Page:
• C08G77/42Block-or graft-polymers containing polysiloxane sequences
    • C08G77/44Block-or graft-polymers containing polysiloxane sequences containing only polysiloxane sequences

Abstract

Silicone pressure sensitive adhesive (PSA) compositions and methods for their preparation are provided. In one embodiment, PSAs are formed from a silicone polymer mixture by condensation polymerization of low viscosity polyorganosiloxanes in inert solvents and/or silicone fluids, and optionally adding a silicone resin (MQ) during polymerization. The silicone polymer mixture formed may also be mixed with a silicone resin (MQ) and bodying catalyst, and bodying is allowed to continue until the desired reaction product is formed.

Description

PROCESS FOR THE PREPARATION OF A SILICONE PRESSURE-SENSITIVE ADHESIVE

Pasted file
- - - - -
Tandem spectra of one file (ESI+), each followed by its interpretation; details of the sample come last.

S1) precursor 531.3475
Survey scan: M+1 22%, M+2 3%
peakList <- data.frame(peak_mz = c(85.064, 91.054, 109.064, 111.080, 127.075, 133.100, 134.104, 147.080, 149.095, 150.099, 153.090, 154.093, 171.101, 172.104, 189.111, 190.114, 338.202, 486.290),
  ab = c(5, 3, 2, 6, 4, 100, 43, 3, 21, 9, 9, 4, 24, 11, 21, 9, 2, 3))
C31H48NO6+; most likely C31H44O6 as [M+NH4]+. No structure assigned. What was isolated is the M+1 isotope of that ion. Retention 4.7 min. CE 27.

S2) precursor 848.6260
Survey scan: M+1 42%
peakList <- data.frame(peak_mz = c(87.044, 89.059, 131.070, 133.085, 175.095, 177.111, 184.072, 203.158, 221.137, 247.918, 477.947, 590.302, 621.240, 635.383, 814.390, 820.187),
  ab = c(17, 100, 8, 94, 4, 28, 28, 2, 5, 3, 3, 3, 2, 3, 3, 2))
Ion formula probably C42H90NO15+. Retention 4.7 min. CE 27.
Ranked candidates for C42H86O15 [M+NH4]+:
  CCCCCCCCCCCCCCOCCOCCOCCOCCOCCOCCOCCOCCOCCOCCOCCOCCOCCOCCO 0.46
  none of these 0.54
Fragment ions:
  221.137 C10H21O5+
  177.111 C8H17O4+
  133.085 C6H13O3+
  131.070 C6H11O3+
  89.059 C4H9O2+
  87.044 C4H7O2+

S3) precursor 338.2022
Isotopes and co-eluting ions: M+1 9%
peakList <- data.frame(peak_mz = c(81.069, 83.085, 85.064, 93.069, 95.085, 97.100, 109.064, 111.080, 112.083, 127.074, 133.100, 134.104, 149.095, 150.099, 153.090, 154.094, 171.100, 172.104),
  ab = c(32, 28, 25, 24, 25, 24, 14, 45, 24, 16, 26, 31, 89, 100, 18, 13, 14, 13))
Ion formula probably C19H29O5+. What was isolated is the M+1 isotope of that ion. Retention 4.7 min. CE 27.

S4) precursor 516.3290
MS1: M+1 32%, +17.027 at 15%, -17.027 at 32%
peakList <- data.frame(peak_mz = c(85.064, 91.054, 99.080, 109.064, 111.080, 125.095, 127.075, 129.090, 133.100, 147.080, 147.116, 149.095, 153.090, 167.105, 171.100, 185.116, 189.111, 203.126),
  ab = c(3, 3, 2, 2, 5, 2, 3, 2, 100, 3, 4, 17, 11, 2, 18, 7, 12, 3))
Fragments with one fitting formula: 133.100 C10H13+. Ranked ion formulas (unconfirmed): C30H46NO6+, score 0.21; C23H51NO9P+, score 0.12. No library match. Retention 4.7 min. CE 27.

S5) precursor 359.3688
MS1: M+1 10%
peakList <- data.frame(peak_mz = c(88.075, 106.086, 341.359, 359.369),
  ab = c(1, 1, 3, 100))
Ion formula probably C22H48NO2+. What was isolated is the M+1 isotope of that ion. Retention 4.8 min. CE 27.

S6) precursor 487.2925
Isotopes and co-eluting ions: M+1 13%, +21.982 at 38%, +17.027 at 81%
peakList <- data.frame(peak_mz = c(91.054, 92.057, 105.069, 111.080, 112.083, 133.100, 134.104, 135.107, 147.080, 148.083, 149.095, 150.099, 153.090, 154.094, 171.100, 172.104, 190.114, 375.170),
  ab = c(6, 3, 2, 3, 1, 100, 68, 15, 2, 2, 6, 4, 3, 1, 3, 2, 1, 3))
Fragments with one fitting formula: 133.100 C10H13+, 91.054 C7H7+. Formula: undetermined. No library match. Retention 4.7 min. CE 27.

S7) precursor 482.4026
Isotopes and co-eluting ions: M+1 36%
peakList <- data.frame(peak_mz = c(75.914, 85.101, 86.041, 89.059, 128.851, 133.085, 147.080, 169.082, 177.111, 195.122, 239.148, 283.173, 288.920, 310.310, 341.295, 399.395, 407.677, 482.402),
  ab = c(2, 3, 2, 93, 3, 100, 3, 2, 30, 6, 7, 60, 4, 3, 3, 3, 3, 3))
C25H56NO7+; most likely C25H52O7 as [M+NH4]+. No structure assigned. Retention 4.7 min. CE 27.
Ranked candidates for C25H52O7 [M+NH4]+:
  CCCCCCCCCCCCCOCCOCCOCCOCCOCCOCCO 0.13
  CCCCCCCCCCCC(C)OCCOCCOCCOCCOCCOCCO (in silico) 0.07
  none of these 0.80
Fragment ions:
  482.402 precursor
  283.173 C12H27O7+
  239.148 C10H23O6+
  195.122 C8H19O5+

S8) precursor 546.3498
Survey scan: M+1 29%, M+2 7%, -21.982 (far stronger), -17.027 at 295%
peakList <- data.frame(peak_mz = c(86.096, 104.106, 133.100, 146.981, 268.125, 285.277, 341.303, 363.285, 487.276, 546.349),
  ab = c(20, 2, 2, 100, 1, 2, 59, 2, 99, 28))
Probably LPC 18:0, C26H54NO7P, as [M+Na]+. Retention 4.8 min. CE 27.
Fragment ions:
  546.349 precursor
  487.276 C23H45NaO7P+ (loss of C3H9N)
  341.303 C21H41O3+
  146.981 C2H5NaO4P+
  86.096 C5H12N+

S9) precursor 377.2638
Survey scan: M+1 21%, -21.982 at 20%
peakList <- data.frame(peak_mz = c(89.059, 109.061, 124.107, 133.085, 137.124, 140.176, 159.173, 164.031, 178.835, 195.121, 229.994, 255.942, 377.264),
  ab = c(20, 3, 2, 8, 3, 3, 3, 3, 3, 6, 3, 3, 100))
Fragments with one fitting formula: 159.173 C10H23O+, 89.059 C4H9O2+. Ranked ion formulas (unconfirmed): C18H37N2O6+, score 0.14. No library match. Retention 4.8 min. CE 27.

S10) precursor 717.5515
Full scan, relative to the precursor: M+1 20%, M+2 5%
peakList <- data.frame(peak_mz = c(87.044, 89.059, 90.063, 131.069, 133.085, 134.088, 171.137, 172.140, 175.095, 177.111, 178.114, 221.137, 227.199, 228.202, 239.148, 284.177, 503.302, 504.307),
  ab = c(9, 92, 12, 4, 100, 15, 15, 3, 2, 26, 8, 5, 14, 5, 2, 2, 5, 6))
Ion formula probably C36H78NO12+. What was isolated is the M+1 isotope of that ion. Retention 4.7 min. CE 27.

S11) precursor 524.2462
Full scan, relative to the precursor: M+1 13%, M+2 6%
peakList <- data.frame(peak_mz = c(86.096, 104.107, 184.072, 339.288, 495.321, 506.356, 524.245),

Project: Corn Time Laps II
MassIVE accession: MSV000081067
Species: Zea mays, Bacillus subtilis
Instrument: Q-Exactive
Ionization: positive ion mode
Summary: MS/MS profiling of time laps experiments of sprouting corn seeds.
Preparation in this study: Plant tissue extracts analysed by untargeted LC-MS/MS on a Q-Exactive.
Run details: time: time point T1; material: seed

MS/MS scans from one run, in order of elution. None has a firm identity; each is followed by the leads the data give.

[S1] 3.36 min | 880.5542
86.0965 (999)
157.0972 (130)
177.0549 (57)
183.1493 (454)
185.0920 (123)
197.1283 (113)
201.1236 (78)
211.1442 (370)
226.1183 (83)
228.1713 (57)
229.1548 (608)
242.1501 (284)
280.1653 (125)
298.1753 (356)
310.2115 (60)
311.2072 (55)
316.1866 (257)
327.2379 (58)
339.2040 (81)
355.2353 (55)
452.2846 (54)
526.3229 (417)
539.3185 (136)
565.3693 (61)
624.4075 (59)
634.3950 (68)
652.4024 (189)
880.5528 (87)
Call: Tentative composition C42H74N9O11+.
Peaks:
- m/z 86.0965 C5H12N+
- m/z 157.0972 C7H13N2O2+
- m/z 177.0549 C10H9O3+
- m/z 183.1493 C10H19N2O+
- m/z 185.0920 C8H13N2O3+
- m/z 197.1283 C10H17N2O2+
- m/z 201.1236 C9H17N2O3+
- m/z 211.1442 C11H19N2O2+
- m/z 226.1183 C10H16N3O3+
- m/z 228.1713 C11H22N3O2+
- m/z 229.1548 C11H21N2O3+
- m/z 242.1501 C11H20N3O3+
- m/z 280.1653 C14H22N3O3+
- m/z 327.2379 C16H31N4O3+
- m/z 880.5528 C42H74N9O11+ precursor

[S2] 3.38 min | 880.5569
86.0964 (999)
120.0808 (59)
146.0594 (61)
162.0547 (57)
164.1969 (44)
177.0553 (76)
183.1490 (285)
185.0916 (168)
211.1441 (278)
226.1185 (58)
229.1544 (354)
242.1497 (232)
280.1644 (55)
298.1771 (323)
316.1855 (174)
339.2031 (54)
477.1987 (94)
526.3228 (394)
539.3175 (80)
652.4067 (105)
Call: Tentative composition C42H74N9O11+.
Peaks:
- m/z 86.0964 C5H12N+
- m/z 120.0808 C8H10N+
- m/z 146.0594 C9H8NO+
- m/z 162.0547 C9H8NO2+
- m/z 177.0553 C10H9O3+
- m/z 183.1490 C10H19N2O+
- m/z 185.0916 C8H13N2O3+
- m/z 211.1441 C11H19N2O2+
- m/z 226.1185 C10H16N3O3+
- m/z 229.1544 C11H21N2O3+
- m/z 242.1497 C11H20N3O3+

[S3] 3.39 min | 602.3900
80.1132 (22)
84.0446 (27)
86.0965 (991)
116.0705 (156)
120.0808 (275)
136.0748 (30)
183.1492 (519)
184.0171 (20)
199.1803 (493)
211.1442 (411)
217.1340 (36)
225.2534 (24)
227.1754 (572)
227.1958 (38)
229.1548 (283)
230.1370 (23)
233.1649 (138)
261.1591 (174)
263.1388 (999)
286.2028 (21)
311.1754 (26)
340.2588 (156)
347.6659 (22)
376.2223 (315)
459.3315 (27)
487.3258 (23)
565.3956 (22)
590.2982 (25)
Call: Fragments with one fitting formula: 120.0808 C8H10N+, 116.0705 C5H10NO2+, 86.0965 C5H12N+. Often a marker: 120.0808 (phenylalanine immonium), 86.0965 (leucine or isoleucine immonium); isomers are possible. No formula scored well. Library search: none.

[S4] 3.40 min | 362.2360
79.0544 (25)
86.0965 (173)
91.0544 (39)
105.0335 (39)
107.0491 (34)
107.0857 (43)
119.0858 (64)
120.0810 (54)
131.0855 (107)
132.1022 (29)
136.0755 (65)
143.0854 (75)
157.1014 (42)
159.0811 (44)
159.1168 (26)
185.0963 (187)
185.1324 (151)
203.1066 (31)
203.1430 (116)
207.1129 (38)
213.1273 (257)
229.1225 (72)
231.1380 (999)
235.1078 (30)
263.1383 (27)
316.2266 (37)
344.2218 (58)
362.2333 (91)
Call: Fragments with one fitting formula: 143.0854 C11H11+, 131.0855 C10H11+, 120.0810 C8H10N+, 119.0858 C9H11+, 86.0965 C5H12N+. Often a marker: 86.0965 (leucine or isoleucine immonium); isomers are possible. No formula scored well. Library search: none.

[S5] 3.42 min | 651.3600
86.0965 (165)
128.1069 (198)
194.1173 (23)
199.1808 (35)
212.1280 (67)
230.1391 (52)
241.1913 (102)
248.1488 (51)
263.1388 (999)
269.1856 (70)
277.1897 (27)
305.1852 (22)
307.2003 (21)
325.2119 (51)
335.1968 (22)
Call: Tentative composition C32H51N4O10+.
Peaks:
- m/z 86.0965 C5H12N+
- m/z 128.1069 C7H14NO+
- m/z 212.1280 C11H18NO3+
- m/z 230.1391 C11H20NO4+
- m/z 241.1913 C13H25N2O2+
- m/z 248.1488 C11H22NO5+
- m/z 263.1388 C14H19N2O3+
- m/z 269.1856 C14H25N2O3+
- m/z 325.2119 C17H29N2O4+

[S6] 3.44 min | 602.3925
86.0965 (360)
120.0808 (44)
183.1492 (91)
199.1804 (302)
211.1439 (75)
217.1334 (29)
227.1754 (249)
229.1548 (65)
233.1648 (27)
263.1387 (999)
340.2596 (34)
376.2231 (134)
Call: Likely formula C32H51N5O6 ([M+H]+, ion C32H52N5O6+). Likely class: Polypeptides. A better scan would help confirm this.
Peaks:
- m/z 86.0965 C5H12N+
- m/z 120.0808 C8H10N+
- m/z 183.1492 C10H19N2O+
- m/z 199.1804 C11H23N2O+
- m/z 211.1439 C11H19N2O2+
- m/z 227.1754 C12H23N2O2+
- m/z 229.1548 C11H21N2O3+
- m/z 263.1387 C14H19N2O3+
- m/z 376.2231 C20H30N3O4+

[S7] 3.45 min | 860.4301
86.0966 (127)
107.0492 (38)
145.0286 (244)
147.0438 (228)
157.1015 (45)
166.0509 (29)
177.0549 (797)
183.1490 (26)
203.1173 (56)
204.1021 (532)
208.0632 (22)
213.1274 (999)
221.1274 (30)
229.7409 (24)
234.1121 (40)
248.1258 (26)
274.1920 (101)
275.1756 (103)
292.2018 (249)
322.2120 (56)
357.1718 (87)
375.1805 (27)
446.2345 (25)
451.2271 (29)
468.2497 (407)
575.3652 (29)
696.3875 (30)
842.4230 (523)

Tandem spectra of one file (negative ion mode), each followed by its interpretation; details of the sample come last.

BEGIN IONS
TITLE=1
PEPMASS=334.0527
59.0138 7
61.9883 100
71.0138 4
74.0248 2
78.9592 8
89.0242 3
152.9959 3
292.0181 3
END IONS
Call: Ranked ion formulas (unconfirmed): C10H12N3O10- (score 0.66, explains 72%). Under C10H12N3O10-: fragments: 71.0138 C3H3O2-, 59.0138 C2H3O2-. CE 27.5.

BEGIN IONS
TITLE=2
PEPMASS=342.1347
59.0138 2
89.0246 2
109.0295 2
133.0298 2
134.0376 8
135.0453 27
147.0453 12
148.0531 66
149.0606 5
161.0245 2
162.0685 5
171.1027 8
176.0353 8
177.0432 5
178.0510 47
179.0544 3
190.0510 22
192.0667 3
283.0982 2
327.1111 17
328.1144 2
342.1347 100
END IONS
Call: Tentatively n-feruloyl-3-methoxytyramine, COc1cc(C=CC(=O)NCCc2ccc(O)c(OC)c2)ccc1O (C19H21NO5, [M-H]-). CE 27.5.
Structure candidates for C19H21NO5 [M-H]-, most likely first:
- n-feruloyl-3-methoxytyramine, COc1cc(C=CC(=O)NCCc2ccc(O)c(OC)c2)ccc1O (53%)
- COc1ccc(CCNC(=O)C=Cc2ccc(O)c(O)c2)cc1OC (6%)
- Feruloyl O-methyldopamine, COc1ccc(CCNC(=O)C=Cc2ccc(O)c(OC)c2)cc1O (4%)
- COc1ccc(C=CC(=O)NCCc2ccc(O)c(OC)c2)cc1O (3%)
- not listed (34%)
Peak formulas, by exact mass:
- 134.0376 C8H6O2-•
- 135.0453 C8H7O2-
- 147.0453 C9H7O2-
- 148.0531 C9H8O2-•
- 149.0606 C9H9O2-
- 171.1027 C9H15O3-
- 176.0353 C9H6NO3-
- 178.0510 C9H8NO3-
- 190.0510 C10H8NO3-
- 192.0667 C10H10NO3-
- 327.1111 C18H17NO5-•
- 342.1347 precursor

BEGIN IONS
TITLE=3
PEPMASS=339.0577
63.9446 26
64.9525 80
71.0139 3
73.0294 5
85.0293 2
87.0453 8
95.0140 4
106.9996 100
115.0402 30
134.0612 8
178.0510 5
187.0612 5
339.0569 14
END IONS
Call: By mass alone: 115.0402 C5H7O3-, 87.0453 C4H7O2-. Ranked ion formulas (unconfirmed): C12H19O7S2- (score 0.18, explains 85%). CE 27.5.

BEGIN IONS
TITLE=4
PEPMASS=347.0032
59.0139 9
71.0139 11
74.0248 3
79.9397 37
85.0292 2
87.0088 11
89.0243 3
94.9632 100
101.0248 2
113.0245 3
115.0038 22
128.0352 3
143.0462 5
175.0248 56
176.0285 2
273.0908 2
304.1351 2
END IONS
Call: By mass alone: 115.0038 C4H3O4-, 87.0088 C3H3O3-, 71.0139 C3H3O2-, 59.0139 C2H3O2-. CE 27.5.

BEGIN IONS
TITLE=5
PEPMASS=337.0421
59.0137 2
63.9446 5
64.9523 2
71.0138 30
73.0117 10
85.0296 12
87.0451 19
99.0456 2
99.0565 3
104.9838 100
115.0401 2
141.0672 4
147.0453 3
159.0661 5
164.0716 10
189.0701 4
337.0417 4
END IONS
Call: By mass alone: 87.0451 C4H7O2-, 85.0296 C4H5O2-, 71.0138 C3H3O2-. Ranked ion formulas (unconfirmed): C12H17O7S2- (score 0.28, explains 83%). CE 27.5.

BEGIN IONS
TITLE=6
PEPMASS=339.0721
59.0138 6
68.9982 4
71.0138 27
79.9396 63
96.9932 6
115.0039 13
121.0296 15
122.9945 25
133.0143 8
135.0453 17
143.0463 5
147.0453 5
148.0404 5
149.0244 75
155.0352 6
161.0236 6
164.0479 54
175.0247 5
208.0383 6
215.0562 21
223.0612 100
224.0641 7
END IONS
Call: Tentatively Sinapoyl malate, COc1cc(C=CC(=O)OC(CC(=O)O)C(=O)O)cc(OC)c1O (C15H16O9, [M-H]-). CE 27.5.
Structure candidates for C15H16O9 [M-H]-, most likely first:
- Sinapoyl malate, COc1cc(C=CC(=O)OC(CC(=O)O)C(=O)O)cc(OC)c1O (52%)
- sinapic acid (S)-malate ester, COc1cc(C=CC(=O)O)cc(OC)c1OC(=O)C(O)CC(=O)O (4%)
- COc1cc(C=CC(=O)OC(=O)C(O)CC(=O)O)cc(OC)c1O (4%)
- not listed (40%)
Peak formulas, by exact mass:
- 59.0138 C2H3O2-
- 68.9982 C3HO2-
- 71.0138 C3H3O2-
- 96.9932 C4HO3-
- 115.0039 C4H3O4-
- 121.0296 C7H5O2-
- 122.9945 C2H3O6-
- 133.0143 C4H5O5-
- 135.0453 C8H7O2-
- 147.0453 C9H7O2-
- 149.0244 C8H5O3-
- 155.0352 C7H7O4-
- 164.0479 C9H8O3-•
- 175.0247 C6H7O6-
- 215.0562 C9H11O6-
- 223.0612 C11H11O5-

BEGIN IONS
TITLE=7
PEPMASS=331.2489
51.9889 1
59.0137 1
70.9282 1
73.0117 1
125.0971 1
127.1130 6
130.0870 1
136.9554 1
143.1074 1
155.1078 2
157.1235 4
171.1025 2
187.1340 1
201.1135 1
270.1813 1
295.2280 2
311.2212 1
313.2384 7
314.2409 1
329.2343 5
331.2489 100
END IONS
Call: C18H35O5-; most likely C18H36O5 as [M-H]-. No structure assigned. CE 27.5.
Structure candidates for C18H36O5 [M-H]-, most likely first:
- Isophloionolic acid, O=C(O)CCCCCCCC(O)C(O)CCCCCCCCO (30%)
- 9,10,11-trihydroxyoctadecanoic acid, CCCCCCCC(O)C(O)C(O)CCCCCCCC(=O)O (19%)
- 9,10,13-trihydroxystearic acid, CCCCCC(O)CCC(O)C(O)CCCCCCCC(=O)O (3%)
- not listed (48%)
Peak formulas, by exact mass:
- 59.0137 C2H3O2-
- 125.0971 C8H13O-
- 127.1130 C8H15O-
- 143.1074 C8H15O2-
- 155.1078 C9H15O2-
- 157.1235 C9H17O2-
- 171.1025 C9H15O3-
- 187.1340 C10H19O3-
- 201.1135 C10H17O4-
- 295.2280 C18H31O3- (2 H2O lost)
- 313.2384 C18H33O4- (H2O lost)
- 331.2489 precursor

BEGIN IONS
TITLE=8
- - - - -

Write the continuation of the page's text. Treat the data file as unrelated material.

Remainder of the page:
In various embodiments, the application relates to silicone pressure sensitive adhesive (PSA) compositions and methods for their preparation. Silicone pressure- sensitive adhesives were introduced into the market in the mid-1950s and have since been the subject of ongoing development focused on improving performance capabilities (especially at extreme temperatures) in order to meet increasing demands in various industries and applications. Despite such development, the primary components of conventional PSAs remain (i) a high molecular weight linear silicone polymer with silanol functionality at the polymer chain ends, (ii) a highly condensed low molecular weight silicate resin (MQ) with silanol functionality on its surface, and (iii) a solvent.